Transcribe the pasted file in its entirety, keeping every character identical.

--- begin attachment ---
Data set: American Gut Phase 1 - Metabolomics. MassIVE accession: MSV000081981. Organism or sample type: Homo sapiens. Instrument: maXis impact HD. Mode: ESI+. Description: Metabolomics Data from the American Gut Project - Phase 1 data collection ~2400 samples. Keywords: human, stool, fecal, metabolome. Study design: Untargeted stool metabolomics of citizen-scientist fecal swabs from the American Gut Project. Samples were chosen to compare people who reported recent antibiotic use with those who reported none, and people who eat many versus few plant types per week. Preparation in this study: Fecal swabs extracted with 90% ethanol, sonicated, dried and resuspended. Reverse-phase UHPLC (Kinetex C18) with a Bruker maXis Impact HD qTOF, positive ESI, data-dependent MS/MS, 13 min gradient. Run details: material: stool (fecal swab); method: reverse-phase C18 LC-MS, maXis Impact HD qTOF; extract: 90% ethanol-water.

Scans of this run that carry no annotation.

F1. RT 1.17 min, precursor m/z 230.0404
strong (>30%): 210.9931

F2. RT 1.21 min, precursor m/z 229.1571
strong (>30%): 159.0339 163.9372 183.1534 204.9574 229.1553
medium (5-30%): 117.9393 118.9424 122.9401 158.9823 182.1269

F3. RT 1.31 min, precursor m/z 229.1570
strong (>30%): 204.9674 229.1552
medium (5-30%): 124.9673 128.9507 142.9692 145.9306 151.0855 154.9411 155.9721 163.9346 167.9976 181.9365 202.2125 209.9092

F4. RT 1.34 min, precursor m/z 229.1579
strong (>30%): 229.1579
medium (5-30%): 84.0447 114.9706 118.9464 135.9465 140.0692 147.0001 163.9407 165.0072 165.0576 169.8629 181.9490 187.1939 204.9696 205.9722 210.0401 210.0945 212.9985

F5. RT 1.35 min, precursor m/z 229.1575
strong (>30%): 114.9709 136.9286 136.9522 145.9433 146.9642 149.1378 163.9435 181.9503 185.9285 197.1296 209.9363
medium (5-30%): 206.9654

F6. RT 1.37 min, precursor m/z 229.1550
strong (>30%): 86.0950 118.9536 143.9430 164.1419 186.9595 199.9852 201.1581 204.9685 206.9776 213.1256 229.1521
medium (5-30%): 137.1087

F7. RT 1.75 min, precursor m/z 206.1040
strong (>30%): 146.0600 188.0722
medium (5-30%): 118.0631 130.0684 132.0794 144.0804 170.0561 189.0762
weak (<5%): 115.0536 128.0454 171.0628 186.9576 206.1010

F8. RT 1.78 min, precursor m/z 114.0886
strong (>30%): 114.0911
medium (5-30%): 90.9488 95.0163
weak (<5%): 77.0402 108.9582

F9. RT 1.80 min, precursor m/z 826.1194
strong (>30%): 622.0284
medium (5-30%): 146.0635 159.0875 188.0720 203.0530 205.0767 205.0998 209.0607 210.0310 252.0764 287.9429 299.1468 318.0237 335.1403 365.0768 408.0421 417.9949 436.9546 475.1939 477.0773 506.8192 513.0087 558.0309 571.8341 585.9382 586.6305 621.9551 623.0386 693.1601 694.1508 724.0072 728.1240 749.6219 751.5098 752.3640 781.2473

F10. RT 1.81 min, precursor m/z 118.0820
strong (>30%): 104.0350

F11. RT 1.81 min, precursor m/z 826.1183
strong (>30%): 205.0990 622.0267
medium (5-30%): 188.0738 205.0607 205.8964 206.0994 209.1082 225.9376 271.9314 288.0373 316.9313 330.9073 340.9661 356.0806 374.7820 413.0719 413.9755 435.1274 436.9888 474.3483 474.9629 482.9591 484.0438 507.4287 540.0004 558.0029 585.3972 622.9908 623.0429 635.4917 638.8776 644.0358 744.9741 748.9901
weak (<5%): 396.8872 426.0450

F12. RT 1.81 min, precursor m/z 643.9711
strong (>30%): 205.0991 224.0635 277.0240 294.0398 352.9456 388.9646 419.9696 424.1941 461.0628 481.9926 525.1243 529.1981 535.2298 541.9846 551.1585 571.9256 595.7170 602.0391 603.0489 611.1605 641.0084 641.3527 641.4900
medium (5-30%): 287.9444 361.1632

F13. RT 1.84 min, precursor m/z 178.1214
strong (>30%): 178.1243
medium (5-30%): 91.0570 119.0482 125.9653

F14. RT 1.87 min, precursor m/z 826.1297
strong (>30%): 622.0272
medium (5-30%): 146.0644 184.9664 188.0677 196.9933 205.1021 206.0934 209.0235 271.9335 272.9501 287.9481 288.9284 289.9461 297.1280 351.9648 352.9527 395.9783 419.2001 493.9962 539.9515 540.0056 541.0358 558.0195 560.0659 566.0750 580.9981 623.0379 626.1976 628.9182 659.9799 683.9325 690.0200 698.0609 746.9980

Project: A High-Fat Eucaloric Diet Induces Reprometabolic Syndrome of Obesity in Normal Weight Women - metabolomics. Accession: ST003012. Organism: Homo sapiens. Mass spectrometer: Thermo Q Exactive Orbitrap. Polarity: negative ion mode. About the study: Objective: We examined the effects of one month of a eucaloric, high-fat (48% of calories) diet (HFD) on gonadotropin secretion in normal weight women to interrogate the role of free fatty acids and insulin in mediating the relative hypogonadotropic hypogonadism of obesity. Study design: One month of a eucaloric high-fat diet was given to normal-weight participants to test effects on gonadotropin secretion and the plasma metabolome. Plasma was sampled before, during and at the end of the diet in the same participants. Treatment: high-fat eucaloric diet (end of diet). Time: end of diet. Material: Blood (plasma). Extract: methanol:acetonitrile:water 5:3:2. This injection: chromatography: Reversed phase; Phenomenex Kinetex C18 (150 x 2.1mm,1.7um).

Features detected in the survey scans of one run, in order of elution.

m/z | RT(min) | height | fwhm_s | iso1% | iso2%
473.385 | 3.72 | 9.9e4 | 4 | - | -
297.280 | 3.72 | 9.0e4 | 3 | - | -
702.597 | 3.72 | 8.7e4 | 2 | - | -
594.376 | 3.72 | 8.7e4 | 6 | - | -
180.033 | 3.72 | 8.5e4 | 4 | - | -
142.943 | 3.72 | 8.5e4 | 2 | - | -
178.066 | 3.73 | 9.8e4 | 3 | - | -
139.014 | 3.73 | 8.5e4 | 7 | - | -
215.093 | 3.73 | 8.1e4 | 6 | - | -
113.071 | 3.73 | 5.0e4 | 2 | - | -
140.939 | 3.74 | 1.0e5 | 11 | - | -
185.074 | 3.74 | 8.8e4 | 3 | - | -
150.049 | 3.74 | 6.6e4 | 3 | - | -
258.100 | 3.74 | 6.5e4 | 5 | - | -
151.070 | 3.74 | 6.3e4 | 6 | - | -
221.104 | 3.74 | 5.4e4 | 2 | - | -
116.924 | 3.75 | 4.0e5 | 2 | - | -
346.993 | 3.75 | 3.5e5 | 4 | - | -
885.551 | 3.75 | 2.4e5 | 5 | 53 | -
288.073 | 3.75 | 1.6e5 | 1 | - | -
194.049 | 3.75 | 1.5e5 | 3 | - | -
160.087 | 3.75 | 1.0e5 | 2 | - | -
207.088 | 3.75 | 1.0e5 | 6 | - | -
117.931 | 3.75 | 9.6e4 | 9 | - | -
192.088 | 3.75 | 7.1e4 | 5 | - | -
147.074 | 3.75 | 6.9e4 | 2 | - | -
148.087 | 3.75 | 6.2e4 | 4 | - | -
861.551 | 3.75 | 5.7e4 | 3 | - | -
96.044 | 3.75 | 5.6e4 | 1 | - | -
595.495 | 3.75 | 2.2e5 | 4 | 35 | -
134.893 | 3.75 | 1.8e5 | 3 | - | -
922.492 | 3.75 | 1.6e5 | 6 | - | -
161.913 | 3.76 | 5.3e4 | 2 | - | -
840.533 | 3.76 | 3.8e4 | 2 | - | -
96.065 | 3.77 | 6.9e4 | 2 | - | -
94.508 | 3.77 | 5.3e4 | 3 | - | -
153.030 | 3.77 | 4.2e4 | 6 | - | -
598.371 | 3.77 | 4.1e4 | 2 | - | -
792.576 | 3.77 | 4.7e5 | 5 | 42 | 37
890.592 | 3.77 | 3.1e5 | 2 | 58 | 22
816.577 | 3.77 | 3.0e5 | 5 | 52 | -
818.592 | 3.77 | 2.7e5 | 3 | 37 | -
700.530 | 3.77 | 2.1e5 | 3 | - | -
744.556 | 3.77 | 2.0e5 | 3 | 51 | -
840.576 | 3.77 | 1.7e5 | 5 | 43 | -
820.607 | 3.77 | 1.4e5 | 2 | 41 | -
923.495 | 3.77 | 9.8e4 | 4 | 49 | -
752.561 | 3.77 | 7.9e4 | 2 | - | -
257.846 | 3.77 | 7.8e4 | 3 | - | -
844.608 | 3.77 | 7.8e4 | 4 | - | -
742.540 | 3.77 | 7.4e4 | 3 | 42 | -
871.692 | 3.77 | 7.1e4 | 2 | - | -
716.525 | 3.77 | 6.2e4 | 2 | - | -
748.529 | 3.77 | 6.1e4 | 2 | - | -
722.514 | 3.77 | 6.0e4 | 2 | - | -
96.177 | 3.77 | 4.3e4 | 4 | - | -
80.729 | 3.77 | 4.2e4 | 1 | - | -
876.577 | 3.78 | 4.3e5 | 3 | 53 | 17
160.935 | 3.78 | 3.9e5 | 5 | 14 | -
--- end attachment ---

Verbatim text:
Data set: American Gut Phase 1 - Metabolomics. MassIVE accession: MSV000081981. Organism or sample type: Homo sapiens. Instrument: maXis impact HD. Mode: ESI+. Description: Metabolomics Data from the American Gut Project - Phase 1 data collection ~2400 samples. Keywords: human, stool, fecal, metabolome. Study design: Untargeted stool metabolomics of citizen-scientist fecal swabs from the American Gut Project. Samples were chosen to compare people who reported recent antibiotic use with those who reported none, and people who eat many versus few plant types per week. Preparation in this study: Fecal swabs extracted with 90% ethanol, sonicated, dried and resuspended. Reverse-phase UHPLC (Kinetex C18) with a Bruker maXis Impact HD qTOF, positive ESI, data-dependent MS/MS, 13 min gradient. Run details: material: stool (fecal swab); method: reverse-phase C18 LC-MS, maXis Impact HD qTOF; extract: 90% ethanol-water.

Scans of this run that carry no annotation.

F1. RT 1.17 min, precursor m/z 230.0404
strong (>30%): 210.9931

F2. RT 1.21 min, precursor m/z 229.1571
strong (>30%): 159.0339 163.9372 183.1534 204.9574 229.1553
medium (5-30%): 117.9393 118.9424 122.9401 158.9823 182.1269

F3. RT 1.31 min, precursor m/z 229.1570
strong (>30%): 204.9674 229.1552
medium (5-30%): 124.9673 128.9507 142.9692 145.9306 151.0855 154.9411 155.9721 163.9346 167.9976 181.9365 202.2125 209.9092

F4. RT 1.34 min, precursor m/z 229.1579
strong (>30%): 229.1579
medium (5-30%): 84.0447 114.9706 118.9464 135.9465 140.0692 147.0001 163.9407 165.0072 165.0576 169.8629 181.9490 187.1939 204.9696 205.9722 210.0401 210.0945 212.9985

F5. RT 1.35 min, precursor m/z 229.1575
strong (>30%): 114.9709 136.9286 136.9522 145.9433 146.9642 149.1378 163.9435 181.9503 185.9285 197.1296 209.9363
medium (5-30%): 206.9654

F6. RT 1.37 min, precursor m/z 229.1550
strong (>30%): 86.0950 118.9536 143.9430 164.1419 186.9595 199.9852 201.1581 204.9685 206.9776 213.1256 229.1521
medium (5-30%): 137.1087

F7. RT 1.75 min, precursor m/z 206.1040
strong (>30%): 146.0600 188.0722
medium (5-30%): 118.0631 130.0684 132.0794 144.0804 170.0561 189.0762
weak (<5%): 115.0536 128.0454 171.0628 186.9576 206.1010

F8. RT 1.78 min, precursor m/z 114.0886
strong (>30%): 114.0911
medium (5-30%): 90.9488 95.0163
weak (<5%): 77.0402 108.9582

F9. RT 1.80 min, precursor m/z 826.1194
strong (>30%): 622.0284
medium (5-30%): 146.0635 159.0875 188.0720 203.0530 205.0767 205.0998 209.0607 210.0310 252.0764 287.9429 299.1468 318.0237 335.1403 365.0768 408.0421 417.9949 436.9546 475.1939 477.0773 506.8192 513.0087 558.0309 571.8341 585.9382 586.6305 621.9551 623.0386 693.1601 694.1508 724.0072 728.1240 749.6219 751.5098 752.3640 781.2473

F10. RT 1.81 min, precursor m/z 118.0820
strong (>30%): 104.0350

F11. RT 1.81 min, precursor m/z 826.1183
strong (>30%): 205.0990 622.0267
medium (5-30%): 188.0738 205.0607 205.8964 206.0994 209.1082 225.9376 271.9314 288.0373 316.9313 330.9073 340.9661 356.0806 374.7820 413.0719 413.9755 435.1274 436.9888 474.3483 474.9629 482.9591 484.0438 507.4287 540.0004 558.0029 585.3972 622.9908 623.0429 635.4917 638.8776 644.0358 744.9741 748.9901
weak (<5%): 396.8872 426.0450

F12. RT 1.81 min, precursor m/z 643.9711
strong (>30%): 205.0991 224.0635 277.0240 294.0398 352.9456 388.9646 419.9696 424.1941 461.0628 481.9926 525.1243 529.1981 535.2298 541.9846 551.1585 571.9256 595.7170 602.0391 603.0489 611.1605 641.0084 641.3527 641.4900
medium (5-30%): 287.9444 361.1632

F13. RT 1.84 min, precursor m/z 178.1214
strong (>30%): 178.1243
medium (5-30%): 91.0570 119.0482 125.9653

F14. RT 1.87 min, precursor m/z 826.1297
strong (>30%): 622.0272
medium (5-30%): 146.0644 184.9664 188.0677 196.9933 205.1021 206.0934 209.0235 271.9335 272.9501 287.9481 288.9284 289.9461 297.1280 351.9648 352.9527 395.9783 419.2001 493.9962 539.9515 540.0056 541.0358 558.0195 560.0659 566.0750 580.9981 623.0379 626.1976 628.9182 659.9799 683.9325 690.0200 698.0609 746.9980

Project: A High-Fat Eucaloric Diet Induces Reprometabolic Syndrome of Obesity in Normal Weight Women - metabolomics. Accession: ST003012. Organism: Homo sapiens. Mass spectrometer: Thermo Q Exactive Orbitrap. Polarity: negative ion mode. About the study: Objective: We examined the effects of one month of a eucaloric, high-fat (48% of calories) diet (HFD) on gonadotropin secretion in normal weight women to interrogate the role of free fatty acids and insulin in mediating the relative hypogonadotropic hypogonadism of obesity. Study design: One month of a eucaloric high-fat diet was given to normal-weight participants to test effects on gonadotropin secretion and the plasma metabolome. Plasma was sampled before, during and at the end of the diet in the same participants. Treatment: high-fat eucaloric diet (end of diet). Time: end of diet. Material: Blood (plasma). Extract: methanol:acetonitrile:water 5:3:2. This injection: chromatography: Reversed phase; Phenomenex Kinetex C18 (150 x 2.1mm,1.7um).

Features detected in the survey scans of one run, in order of elution.

m/z | RT(min) | height | fwhm_s | iso1% | iso2%
473.385 | 3.72 | 9.9e4 | 4 | - | -
297.280 | 3.72 | 9.0e4 | 3 | - | -
702.597 | 3.72 | 8.7e4 | 2 | - | -
594.376 | 3.72 | 8.7e4 | 6 | - | -
180.033 | 3.72 | 8.5e4 | 4 | - | -
142.943 | 3.72 | 8.5e4 | 2 | - | -
178.066 | 3.73 | 9.8e4 | 3 | - | -
139.014 | 3.73 | 8.5e4 | 7 | - | -
215.093 | 3.73 | 8.1e4 | 6 | - | -
113.071 | 3.73 | 5.0e4 | 2 | - | -
140.939 | 3.74 | 1.0e5 | 11 | - | -
185.074 | 3.74 | 8.8e4 | 3 | - | -
150.049 | 3.74 | 6.6e4 | 3 | - | -
258.100 | 3.74 | 6.5e4 | 5 | - | -
151.070 | 3.74 | 6.3e4 | 6 | - | -
221.104 | 3.74 | 5.4e4 | 2 | - | -
116.924 | 3.75 | 4.0e5 | 2 | - | -
346.993 | 3.75 | 3.5e5 | 4 | - | -
885.551 | 3.75 | 2.4e5 | 5 | 53 | -
288.073 | 3.75 | 1.6e5 | 1 | - | -
194.049 | 3.75 | 1.5e5 | 3 | - | -
160.087 | 3.75 | 1.0e5 | 2 | - | -
207.088 | 3.75 | 1.0e5 | 6 | - | -
117.931 | 3.75 | 9.6e4 | 9 | - | -
192.088 | 3.75 | 7.1e4 | 5 | - | -
147.074 | 3.75 | 6.9e4 | 2 | - | -
148.087 | 3.75 | 6.2e4 | 4 | - | -
861.551 | 3.75 | 5.7e4 | 3 | - | -
96.044 | 3.75 | 5.6e4 | 1 | - | -
595.495 | 3.75 | 2.2e5 | 4 | 35 | -
134.893 | 3.75 | 1.8e5 | 3 | - | -
922.492 | 3.75 | 1.6e5 | 6 | - | -
161.913 | 3.76 | 5.3e4 | 2 | - | -
840.533 | 3.76 | 3.8e4 | 2 | - | -
96.065 | 3.77 | 6.9e4 | 2 | - | -
94.508 | 3.77 | 5.3e4 | 3 | - | -
153.030 | 3.77 | 4.2e4 | 6 | - | -
598.371 | 3.77 | 4.1e4 | 2 | - | -
792.576 | 3.77 | 4.7e5 | 5 | 42 | 37
890.592 | 3.77 | 3.1e5 | 2 | 58 | 22
816.577 | 3.77 | 3.0e5 | 5 | 52 | -
818.592 | 3.77 | 2.7e5 | 3 | 37 | -
700.530 | 3.77 | 2.1e5 | 3 | - | -
744.556 | 3.77 | 2.0e5 | 3 | 51 | -
840.576 | 3.77 | 1.7e5 | 5 | 43 | -
820.607 | 3.77 | 1.4e5 | 2 | 41 | -
923.495 | 3.77 | 9.8e4 | 4 | 49 | -
752.561 | 3.77 | 7.9e4 | 2 | - | -
257.846 | 3.77 | 7.8e4 | 3 | - | -
844.608 | 3.77 | 7.8e4 | 4 | - | -
742.540 | 3.77 | 7.4e4 | 3 | 42 | -
871.692 | 3.77 | 7.1e4 | 2 | - | -
716.525 | 3.77 | 6.2e4 | 2 | - | -
748.529 | 3.77 | 6.1e4 | 2 | - | -
722.514 | 3.77 | 6.0e4 | 2 | - | -
96.177 | 3.77 | 4.3e4 | 4 | - | -
80.729 | 3.77 | 4.2e4 | 1 | - | -
876.577 | 3.78 | 4.3e5 | 3 | 53 | 17
160.935 | 3.78 | 3.9e5 | 5 | 14 | -